First Genome-Edited Beef Cattle Cleared for Marketing by FDA
Monday, March 14, 2022

On March 7, 2022, the US Food and Drug Administration (FDA), operating under its New Animal Drug Authority, took a new, important regulatory step forward in assessing genome editing in animals. Specifically, the Agency announced a “low risk” determination and exercise of enforcement discretion over an intentional genomic alteration (“IGA”) that produced a slick-hair coat in cattle intended for food use. As part of its low-risk determination, FDA found that the IGA in the cattle results in the equivalent genotype (genetic make-up) and short-hair coat trait seen in some conventionally-bred cattle and pose “low risk to people, animal, the food supply, and the environment,” and that it “will not object” to the cattle or products derived from them being introduced or marketed without premarket approval under the Federal Food, Drug, and Cosmetic Act (FDCA).  

FDA defines IGAs as alterations made using molecular technologies that introduce changes to an animal’s genome. The IGA in these cattle are referred to as PRLR-SLICK— a naturally-occurring mutation that results in an extremely short, slick-hair coat. The scientific literature has indicated that slick-coat cattle may be better able to withstand hot weather, more comfortable in their environment, and less likely to experience temperature-related stress, which could result in improved food production.

In making this low-risk determination, FDA reviewed information submitted by the product developer, which confirmed that (i) the IGA in PRLR-SLICK cattle is equivalent to naturally-occurring mutations that have arisen in conventionally-bred cattle as an adaptation to being raised in tropical environments; (ii) food from PRLR-SLICK cattle is as safe as food from as conventionally bred cattle with the same slick-hair trait, and (iii) the IGA results in the same slick-hair trait as in conventionally-raised cattle.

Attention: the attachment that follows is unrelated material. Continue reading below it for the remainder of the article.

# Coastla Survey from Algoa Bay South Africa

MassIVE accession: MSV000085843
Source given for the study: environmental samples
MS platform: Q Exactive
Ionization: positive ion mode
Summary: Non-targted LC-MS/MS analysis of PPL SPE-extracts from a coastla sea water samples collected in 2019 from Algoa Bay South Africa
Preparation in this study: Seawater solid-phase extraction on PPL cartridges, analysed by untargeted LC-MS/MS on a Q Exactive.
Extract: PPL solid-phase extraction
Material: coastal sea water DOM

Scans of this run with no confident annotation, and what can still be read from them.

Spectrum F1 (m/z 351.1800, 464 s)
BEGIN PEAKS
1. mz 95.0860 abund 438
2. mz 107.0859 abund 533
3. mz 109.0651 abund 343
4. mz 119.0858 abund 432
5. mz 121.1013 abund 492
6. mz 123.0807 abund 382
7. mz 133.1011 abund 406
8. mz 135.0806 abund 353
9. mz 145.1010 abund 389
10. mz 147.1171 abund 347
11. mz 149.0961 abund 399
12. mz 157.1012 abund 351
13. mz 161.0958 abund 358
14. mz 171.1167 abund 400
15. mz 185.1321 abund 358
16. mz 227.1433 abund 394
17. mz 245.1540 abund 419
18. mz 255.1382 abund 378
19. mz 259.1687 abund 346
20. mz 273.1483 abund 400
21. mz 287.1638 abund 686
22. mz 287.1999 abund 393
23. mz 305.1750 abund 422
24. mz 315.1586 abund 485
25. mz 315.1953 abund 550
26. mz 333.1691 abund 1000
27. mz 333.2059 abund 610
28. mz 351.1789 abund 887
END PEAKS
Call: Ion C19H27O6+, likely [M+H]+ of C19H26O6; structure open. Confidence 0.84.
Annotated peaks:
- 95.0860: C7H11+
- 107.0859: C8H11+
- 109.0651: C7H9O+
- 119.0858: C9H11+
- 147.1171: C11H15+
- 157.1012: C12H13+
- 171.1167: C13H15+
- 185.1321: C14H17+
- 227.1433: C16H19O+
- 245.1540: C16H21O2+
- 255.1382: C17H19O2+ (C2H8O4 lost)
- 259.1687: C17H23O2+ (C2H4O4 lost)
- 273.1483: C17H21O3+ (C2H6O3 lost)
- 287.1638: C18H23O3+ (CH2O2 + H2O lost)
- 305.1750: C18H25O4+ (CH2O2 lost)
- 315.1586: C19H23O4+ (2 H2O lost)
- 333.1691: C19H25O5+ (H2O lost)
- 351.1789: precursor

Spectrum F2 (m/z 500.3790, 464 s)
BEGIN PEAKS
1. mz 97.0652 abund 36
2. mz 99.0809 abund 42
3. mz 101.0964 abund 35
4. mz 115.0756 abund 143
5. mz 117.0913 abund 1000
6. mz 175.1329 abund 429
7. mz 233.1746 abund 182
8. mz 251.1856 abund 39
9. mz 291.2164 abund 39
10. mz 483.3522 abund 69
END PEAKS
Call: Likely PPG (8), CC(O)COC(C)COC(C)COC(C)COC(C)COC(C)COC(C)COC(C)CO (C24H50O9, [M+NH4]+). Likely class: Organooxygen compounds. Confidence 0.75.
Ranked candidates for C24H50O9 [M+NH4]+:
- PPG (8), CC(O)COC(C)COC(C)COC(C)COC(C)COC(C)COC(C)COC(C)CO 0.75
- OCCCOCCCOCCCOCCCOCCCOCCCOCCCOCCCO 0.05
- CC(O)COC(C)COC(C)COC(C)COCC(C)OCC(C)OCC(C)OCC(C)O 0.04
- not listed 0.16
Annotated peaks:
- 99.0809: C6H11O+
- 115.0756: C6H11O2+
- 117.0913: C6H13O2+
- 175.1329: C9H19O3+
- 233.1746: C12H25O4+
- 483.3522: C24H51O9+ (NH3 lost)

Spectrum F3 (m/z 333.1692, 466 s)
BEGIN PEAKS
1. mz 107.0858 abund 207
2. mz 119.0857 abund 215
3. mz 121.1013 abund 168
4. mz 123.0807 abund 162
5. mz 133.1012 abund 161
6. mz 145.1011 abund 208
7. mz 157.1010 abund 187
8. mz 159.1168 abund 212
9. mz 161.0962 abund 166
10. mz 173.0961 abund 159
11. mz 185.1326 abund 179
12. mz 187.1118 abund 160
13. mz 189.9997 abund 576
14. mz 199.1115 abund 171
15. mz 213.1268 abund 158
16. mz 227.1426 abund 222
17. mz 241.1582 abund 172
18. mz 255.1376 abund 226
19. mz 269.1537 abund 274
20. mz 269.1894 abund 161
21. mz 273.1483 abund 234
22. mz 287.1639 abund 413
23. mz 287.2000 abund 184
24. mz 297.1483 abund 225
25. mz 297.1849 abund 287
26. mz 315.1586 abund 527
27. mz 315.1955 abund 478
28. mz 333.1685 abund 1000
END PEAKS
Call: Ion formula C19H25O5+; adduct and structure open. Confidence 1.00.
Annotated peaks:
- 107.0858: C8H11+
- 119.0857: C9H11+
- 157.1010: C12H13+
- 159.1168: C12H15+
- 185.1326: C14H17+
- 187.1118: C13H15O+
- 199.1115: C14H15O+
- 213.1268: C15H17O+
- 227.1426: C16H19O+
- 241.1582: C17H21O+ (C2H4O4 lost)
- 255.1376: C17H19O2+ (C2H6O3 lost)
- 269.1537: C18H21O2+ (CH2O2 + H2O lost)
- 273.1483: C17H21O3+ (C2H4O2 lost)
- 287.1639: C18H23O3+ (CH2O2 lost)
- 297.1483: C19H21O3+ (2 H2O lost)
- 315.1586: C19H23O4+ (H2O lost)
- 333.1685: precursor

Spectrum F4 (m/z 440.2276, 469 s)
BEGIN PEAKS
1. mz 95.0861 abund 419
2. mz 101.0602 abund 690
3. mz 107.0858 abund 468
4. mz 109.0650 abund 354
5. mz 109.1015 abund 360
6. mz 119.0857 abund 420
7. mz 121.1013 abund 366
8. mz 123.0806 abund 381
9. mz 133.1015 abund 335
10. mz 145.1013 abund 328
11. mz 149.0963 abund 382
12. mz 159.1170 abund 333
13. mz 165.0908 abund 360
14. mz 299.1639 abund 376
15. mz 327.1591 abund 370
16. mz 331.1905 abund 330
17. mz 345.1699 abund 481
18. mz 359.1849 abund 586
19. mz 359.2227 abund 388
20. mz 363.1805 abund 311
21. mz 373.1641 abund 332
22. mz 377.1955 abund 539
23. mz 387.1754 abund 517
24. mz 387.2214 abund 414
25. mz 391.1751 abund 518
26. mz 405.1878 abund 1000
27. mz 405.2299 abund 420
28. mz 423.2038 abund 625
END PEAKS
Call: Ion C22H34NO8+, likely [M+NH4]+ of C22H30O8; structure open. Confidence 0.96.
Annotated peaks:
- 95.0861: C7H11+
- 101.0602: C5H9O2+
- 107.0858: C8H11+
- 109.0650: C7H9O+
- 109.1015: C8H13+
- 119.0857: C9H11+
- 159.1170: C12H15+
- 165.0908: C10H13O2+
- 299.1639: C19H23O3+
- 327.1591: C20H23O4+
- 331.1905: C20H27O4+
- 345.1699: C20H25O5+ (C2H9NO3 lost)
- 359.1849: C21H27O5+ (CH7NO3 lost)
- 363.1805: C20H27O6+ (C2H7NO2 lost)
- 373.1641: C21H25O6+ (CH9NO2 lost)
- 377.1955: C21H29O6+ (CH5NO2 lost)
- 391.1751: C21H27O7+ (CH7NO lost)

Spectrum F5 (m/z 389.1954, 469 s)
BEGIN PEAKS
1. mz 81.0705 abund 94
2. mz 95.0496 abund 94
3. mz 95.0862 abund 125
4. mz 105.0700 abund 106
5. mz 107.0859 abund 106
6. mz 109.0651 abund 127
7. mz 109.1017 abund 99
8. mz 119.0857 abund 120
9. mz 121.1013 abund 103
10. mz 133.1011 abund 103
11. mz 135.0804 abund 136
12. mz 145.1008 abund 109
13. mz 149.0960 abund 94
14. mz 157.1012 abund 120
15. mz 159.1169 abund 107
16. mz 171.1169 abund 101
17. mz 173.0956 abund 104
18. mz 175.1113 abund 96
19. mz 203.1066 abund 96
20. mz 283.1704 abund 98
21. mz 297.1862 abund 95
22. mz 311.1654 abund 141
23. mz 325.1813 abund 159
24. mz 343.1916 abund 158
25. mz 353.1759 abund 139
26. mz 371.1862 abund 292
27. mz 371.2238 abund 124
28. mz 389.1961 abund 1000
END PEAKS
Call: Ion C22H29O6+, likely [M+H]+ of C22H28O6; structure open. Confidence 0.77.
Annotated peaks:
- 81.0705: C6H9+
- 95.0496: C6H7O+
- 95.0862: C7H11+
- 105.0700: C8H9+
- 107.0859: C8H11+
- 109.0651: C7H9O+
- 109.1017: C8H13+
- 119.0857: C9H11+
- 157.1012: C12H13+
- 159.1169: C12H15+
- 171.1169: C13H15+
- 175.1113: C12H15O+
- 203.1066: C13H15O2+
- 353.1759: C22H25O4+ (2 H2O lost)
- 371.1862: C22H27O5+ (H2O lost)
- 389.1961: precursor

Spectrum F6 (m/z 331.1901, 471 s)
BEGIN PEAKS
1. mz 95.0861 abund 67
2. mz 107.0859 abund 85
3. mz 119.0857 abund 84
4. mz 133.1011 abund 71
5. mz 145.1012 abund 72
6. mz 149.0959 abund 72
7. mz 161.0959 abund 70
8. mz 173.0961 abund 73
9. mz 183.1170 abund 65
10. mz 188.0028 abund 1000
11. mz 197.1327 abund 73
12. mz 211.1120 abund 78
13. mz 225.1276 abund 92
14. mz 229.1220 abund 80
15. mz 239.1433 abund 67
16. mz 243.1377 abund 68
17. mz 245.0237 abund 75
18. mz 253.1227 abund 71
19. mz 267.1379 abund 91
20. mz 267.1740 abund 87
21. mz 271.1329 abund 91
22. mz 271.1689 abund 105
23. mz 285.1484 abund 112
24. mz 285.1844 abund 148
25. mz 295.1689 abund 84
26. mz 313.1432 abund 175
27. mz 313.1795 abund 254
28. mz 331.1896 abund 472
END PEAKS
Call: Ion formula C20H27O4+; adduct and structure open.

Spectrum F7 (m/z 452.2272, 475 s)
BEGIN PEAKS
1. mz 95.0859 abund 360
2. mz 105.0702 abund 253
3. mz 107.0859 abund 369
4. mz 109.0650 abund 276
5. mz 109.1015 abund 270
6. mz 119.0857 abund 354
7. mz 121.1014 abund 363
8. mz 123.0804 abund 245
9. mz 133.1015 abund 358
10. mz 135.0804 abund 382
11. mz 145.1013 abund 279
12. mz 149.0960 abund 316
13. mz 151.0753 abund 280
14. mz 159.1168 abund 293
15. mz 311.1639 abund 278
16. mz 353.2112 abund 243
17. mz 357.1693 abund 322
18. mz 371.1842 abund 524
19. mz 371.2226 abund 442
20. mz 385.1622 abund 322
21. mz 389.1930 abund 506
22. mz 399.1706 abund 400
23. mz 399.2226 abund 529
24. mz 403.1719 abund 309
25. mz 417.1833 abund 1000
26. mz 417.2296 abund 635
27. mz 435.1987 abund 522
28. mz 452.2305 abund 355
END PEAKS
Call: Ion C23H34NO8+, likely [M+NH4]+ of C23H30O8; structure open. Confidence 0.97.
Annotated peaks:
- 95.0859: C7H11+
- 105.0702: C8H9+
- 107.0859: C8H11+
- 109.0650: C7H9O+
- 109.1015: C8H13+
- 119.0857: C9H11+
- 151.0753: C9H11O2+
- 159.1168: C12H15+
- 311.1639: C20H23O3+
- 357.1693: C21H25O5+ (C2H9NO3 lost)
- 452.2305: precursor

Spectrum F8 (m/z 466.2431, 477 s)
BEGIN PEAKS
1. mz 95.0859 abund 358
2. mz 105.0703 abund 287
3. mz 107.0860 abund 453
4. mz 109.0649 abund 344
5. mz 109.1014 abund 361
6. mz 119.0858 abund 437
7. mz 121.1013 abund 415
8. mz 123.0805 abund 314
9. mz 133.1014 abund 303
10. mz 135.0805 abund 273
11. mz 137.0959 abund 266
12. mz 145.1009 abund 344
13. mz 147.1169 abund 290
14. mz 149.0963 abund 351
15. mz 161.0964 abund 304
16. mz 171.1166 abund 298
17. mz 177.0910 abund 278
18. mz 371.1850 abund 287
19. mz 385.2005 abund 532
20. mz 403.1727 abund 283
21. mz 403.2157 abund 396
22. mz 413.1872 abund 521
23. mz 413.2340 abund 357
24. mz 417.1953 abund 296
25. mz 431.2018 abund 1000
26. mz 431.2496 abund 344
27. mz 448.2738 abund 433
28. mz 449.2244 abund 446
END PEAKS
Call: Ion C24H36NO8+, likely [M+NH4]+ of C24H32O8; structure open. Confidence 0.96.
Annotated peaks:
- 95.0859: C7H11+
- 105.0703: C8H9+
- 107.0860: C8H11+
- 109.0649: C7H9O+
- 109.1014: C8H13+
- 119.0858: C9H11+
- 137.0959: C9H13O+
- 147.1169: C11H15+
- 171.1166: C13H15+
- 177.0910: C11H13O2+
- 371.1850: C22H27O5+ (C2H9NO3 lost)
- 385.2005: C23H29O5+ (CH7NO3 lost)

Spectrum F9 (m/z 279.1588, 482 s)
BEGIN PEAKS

FDA’s Center for Veterinary Medicine’s (“CVM”) oversight of IGAs in animals under the FDCA includes a risk-based evaluation with a particular focus on safety. For IGAs in animals that are food-producing, CVM had previously said that it may exercise enforcement discretion on a case-by-case basis if, after a risk-based review, it determines that a product or category of products is low risk to humans, animals, and the environment. 

As a result of the FDA’s low-risk determination for enforcement discretion here, the developer need not seek FDA approval of a New Animal Drug Application before commercialization. The FDA has also said in prior guidance that it will not undertake a National Environmental Policy Act review for products for which it exercises enforcement discretion.  

According to the FDA press release, the developer, which specializes in precision breeding, plans to use the genetic products from these animals with select customers in the global market soon and anticipates that meat products will be available for consumer purchase in the coming two years. The United States Department of Agriculture exercises inspection and food safety authority over meat products sold in interstate commerce pursuant to the Federal Meat Inspection Act.

While this is the first “low risk” determination for food-use animals containing an IGA, the Agency has exercised enforcement discretion based on low-risk determinations for other IGAs in animals for non-food uses and has also approved applications for IGAs in pigs, rabbit, goat, chicken, and salmon.  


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